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Jonathan Lynch is a biologist, and a professor of plant nutrition at Pennsylvania State University. He discovered Avatar Adi Da as a result of a more or less scientific and humorous experiment he performed many years ago when he was an undergraduate student at the University of California at Berkeley.

 
Jonathan Lynch
 
   


In the winter of 1978, I received an initiation from a saintly Indian yogi in the Kundalini tradition. The initiation was a rocket launch into a wonderland of subtle energies, visions, and sounds. After a few days, I became accustomed to directly sensing the life-energy as delicate colors around people's heads, as a tingling in the gums when eating raw food, as a vibrancy in inhaled air, and in the thrumming energy centers of my own body.

A few days later I found myself in Shambala Booksellers on Telegraph Avenue in Berkeley, browsing a book about yoga. To my surprise, I sensed the vibratory life-energy in the book. This struck me as odd. As a budding young biologist, I believed that living things manifest energy on many levels, some of which might only be detected by a yogically attuned nervous system, but that books were just dead matter. Yet in this book, I felt the unmistakable buzz of life-energy.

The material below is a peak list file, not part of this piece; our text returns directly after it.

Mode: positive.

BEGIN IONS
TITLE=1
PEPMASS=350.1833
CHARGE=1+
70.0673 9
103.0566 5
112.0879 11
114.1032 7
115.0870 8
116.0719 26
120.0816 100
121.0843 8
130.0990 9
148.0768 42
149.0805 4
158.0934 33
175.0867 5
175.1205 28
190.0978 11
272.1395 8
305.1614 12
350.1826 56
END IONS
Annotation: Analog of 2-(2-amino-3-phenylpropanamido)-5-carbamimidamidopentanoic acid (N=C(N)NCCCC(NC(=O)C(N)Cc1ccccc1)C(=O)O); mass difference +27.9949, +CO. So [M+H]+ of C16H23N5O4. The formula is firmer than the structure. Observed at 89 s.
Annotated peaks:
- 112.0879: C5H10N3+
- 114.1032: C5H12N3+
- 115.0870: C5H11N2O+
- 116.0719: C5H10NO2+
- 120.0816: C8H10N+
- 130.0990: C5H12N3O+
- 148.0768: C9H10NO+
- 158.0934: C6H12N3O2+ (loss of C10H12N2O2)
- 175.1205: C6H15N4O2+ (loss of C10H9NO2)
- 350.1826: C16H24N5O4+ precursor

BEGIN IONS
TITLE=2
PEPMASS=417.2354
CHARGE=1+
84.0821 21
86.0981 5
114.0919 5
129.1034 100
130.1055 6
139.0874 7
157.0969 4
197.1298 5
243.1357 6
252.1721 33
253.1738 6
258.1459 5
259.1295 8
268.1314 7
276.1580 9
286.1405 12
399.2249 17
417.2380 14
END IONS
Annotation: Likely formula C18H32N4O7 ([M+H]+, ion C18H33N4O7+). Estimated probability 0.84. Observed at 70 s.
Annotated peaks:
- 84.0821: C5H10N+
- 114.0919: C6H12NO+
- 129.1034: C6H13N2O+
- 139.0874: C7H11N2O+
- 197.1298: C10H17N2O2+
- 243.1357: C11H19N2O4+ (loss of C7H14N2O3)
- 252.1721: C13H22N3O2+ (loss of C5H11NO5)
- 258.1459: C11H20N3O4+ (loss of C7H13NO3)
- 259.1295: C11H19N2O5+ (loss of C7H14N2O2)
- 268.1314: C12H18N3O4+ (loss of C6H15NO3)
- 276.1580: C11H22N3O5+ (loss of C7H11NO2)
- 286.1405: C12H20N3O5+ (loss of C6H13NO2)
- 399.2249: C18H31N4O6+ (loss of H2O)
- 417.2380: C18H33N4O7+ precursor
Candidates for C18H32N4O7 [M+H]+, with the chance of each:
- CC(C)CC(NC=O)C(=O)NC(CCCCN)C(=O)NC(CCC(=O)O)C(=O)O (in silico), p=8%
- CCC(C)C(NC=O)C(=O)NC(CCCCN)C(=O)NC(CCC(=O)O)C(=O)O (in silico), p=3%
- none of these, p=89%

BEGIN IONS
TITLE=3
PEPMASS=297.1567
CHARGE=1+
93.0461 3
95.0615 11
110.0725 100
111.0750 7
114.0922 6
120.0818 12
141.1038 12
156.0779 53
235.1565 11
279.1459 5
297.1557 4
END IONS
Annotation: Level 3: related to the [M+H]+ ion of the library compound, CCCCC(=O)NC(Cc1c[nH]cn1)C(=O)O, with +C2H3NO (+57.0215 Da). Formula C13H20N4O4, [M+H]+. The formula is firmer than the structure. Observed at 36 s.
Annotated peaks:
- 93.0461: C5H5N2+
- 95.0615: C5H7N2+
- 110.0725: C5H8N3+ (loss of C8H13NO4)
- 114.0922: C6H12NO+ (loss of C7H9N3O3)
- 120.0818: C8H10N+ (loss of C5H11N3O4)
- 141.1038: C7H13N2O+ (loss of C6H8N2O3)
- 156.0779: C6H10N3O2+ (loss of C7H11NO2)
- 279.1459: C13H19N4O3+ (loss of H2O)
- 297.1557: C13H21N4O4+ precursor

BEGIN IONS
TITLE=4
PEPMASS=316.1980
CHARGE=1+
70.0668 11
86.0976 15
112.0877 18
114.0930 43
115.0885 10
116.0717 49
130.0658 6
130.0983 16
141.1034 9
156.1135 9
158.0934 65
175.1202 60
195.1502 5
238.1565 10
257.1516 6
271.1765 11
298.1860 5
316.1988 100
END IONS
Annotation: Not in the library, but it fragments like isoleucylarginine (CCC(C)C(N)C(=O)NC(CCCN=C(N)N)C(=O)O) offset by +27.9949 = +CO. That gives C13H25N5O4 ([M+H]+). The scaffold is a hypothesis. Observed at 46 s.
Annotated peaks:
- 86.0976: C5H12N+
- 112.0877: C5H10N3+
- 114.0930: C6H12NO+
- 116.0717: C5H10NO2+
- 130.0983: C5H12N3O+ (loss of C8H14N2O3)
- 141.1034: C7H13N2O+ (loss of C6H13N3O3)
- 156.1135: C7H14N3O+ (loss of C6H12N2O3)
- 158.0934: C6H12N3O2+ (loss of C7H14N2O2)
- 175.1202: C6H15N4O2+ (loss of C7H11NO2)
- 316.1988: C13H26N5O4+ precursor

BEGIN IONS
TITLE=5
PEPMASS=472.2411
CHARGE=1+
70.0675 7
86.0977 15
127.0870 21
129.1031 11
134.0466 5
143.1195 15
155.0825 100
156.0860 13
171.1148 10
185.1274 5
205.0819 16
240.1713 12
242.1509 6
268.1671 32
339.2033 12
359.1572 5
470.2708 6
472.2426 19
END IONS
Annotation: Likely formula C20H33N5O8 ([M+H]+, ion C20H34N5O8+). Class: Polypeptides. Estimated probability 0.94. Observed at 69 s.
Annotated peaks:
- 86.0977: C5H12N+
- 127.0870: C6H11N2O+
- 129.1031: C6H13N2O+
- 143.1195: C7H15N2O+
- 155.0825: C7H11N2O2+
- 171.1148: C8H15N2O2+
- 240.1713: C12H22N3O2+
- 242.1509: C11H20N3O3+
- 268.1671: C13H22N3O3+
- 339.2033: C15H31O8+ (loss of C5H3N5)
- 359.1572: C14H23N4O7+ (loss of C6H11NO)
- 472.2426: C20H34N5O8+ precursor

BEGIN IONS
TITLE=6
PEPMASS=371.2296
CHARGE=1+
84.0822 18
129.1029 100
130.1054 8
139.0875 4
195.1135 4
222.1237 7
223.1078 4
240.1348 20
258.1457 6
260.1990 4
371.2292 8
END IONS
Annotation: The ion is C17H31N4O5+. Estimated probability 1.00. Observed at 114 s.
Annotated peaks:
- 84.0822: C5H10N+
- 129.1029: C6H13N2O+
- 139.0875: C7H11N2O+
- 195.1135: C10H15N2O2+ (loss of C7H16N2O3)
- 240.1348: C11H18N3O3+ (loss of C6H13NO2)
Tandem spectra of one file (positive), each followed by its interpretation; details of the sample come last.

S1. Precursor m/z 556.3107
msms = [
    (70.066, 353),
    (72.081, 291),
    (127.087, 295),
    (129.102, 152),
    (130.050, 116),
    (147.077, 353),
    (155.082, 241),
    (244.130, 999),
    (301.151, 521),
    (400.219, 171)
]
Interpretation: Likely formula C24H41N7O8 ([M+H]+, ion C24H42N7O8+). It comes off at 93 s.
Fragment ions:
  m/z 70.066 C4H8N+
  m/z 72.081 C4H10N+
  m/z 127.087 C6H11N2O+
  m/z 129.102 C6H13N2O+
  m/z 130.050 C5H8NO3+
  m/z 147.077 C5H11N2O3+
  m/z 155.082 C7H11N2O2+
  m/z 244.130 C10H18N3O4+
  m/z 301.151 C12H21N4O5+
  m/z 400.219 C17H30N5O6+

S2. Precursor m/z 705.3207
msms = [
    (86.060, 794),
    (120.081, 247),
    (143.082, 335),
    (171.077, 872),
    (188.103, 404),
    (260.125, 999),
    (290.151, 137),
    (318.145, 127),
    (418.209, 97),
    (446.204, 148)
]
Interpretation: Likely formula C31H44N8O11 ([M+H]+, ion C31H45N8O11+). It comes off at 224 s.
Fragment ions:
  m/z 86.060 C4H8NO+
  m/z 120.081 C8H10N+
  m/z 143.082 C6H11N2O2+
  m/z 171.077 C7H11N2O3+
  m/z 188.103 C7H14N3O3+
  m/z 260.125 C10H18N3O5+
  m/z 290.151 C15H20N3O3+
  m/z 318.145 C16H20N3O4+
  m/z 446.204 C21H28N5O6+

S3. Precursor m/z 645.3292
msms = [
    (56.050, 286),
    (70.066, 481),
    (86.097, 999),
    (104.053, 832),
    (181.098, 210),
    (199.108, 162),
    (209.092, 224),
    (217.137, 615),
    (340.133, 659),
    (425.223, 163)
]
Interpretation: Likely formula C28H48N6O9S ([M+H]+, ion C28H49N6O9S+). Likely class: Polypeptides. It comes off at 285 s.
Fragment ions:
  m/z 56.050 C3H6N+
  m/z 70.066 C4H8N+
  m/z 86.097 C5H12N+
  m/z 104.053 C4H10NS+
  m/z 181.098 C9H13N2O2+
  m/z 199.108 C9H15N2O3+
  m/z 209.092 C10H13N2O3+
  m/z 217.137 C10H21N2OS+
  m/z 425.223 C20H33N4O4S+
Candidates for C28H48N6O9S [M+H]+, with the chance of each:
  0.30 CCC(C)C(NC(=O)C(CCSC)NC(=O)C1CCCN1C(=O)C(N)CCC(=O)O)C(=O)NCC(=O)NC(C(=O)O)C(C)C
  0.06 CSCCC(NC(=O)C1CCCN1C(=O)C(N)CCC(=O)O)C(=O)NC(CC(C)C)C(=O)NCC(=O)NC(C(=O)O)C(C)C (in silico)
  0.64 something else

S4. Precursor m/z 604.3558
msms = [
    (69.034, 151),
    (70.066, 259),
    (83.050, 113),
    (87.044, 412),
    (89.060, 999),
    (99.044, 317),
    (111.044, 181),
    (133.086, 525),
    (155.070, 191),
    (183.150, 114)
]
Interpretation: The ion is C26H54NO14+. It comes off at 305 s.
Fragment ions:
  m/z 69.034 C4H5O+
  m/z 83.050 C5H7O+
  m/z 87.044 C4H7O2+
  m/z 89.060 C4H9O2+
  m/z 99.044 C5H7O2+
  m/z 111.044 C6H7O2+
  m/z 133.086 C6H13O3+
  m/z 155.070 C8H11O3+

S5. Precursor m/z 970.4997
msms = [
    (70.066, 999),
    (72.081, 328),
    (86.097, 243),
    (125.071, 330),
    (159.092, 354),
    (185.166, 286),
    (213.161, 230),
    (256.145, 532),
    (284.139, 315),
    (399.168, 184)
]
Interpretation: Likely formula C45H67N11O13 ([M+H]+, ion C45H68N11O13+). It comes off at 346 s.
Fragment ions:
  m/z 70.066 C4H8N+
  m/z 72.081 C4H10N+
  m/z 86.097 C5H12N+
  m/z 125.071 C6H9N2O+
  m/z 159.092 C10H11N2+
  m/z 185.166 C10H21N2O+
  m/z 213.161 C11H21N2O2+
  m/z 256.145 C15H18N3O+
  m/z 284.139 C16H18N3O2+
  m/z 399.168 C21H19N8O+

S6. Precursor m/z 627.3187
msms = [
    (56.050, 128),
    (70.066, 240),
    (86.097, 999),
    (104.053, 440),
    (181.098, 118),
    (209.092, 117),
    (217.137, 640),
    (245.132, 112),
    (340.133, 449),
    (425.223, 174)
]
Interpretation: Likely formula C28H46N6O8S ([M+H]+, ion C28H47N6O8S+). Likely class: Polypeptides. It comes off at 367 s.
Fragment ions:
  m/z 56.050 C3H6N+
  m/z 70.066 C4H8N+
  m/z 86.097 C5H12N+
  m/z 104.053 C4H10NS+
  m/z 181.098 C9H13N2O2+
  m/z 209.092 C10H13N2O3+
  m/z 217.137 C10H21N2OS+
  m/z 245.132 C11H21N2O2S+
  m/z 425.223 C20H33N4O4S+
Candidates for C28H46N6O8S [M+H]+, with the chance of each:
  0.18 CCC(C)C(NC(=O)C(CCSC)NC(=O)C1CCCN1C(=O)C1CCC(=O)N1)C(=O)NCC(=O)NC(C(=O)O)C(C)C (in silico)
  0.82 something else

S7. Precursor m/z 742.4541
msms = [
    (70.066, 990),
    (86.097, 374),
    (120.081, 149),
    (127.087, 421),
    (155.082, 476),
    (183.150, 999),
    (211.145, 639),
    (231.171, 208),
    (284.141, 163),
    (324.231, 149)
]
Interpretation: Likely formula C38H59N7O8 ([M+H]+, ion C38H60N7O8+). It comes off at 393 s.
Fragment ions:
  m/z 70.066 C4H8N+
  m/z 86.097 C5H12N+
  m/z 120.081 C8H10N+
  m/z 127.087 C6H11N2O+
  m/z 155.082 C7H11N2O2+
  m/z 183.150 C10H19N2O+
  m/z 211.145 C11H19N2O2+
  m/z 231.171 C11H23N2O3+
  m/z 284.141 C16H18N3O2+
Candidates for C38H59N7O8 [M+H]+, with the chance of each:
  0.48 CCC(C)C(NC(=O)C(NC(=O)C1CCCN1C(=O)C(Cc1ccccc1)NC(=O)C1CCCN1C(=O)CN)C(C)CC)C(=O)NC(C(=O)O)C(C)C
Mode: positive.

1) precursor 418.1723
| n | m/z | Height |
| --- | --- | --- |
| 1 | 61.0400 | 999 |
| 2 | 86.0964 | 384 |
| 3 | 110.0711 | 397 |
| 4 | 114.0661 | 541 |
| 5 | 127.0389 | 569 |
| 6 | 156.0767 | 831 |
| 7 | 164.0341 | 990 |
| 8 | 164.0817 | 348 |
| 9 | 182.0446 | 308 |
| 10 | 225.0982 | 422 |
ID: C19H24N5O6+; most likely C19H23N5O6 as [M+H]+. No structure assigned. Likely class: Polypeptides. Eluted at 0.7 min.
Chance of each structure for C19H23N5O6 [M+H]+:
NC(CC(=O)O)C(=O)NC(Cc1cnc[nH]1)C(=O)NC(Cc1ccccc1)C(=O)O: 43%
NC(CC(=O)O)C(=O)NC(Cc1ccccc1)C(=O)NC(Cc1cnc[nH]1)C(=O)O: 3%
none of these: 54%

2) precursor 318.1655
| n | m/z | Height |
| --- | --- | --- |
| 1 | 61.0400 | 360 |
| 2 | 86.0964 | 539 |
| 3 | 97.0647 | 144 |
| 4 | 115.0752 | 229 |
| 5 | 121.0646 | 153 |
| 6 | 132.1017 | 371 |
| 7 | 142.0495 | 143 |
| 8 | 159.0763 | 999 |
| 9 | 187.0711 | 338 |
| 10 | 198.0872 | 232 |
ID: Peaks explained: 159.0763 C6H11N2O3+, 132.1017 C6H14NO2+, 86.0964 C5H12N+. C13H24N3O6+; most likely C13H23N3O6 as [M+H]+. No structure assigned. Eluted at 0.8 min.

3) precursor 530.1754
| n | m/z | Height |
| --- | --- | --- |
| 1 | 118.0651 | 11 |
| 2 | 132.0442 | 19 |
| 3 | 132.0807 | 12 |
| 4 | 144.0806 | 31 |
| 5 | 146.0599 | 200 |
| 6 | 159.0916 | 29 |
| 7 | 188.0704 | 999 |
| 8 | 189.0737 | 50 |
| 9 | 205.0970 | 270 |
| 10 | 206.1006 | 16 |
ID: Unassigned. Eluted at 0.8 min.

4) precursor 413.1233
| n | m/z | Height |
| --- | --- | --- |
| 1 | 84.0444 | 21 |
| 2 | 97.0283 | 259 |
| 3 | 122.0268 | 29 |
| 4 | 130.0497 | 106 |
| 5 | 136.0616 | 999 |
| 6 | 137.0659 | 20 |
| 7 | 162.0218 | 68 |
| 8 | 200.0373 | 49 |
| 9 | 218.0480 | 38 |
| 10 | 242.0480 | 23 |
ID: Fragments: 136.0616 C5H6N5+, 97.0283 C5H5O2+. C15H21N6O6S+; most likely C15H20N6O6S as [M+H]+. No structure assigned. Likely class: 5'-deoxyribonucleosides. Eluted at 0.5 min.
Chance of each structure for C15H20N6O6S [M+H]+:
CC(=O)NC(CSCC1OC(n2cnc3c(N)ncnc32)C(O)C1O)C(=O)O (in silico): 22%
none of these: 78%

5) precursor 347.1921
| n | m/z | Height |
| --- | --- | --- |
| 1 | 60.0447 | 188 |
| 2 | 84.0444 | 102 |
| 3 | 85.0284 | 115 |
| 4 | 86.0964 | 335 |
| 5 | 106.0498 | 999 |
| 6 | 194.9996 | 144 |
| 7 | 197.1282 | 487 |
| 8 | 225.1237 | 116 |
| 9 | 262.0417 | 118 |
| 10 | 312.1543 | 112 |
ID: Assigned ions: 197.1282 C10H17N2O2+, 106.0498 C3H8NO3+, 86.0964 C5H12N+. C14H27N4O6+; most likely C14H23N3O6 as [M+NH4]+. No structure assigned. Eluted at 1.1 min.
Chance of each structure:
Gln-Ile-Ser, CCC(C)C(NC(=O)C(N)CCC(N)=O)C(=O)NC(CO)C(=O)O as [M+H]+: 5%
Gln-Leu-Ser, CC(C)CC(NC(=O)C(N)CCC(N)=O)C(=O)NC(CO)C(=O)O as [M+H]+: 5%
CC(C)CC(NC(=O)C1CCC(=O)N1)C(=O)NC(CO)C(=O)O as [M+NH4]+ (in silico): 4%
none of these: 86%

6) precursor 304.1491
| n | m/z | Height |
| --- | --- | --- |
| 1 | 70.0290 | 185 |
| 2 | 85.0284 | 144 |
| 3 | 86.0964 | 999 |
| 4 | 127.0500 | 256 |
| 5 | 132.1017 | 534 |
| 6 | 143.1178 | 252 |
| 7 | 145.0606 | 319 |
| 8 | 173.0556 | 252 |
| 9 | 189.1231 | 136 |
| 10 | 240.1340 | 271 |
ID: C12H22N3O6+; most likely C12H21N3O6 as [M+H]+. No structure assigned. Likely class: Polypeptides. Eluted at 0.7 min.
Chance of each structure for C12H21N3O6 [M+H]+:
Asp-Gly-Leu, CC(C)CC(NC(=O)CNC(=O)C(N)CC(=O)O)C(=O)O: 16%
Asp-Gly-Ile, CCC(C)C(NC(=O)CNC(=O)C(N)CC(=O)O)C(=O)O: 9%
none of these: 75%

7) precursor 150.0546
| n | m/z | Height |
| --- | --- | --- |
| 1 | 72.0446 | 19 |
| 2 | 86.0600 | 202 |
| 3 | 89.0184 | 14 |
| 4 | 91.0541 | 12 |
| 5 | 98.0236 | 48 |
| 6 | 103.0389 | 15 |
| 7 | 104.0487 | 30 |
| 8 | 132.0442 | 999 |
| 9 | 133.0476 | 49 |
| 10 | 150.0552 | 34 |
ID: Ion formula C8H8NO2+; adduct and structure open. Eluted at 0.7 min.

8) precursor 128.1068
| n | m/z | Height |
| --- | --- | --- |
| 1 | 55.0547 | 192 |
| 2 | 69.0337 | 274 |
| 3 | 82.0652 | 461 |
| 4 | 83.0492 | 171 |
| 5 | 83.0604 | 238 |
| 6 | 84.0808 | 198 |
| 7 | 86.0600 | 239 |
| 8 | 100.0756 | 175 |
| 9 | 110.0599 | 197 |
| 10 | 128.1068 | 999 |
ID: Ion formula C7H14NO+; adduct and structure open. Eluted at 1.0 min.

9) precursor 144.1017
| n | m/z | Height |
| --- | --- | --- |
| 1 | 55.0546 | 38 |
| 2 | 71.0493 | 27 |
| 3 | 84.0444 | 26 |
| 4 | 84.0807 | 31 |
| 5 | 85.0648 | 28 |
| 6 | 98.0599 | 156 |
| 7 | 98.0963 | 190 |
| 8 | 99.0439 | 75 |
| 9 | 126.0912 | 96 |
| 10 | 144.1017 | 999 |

I was puzzled, and decided to conduct a little experiment. I put the book back on the shelf in a section of the bookstore that held hundreds of other books on yoga and Hinduism. I closed my eyes and ran the tip of my right index finger across the spines of the books in that section. With my eyes closed, I could definitely feel the energy in some, but not all, the books. Most of the books were, in fact, "dead". Three books culstered together had a strong but mellow vibration, and scattered throughout the shelves were several books with a very powerful, almost electrical energy that I could feel zapping into my finger and up into my head, as if I had stuck my finger into a light socket. As I found these books, I kept my eyes closed and kept scanning. I did not want to confound my "experiment".

I then opened my eyes. The three "mellow" books were small paperbacks from the Ashram of Ramana Maharshi. Not too surprising I knew of Ramana Maharshi as a great, if enigmatic, spiritual figure. The real surprise was the identity of the "light socket" books. They were all publications by a teacher I didn't know, an American named "Bubba Free John", who is now known as Adi Da Samraj. As I perused these books, my mystification grew. I had always assumed that Spiritual Wisdom was the province of the mystical traditions of the Orient, but this teacher appeared to be a brash young American not following any obvious tradition. Worse, the books were rather pricey for a struggling college student, I thought, and walked out of the store, laughing at what seemed to be a cosmic joke, the universe playing tricks on me by hiding its living energy in an unconventional disguise. I would have to consider this! There might be a lesson here.

I walked several blocks up Telegraph Avenue back toward the University campus, where I saw that the University Bookstore was having a sale. OId textbooks were strewn over several card tables set up on the sidewalk twenty-five cents a book. There, in the center of one of the card tables, the only two books standing upright, were two books by Adi Da Samraj, completely affordable at twenty-five cents each! This time I got the message, and bought the books.

 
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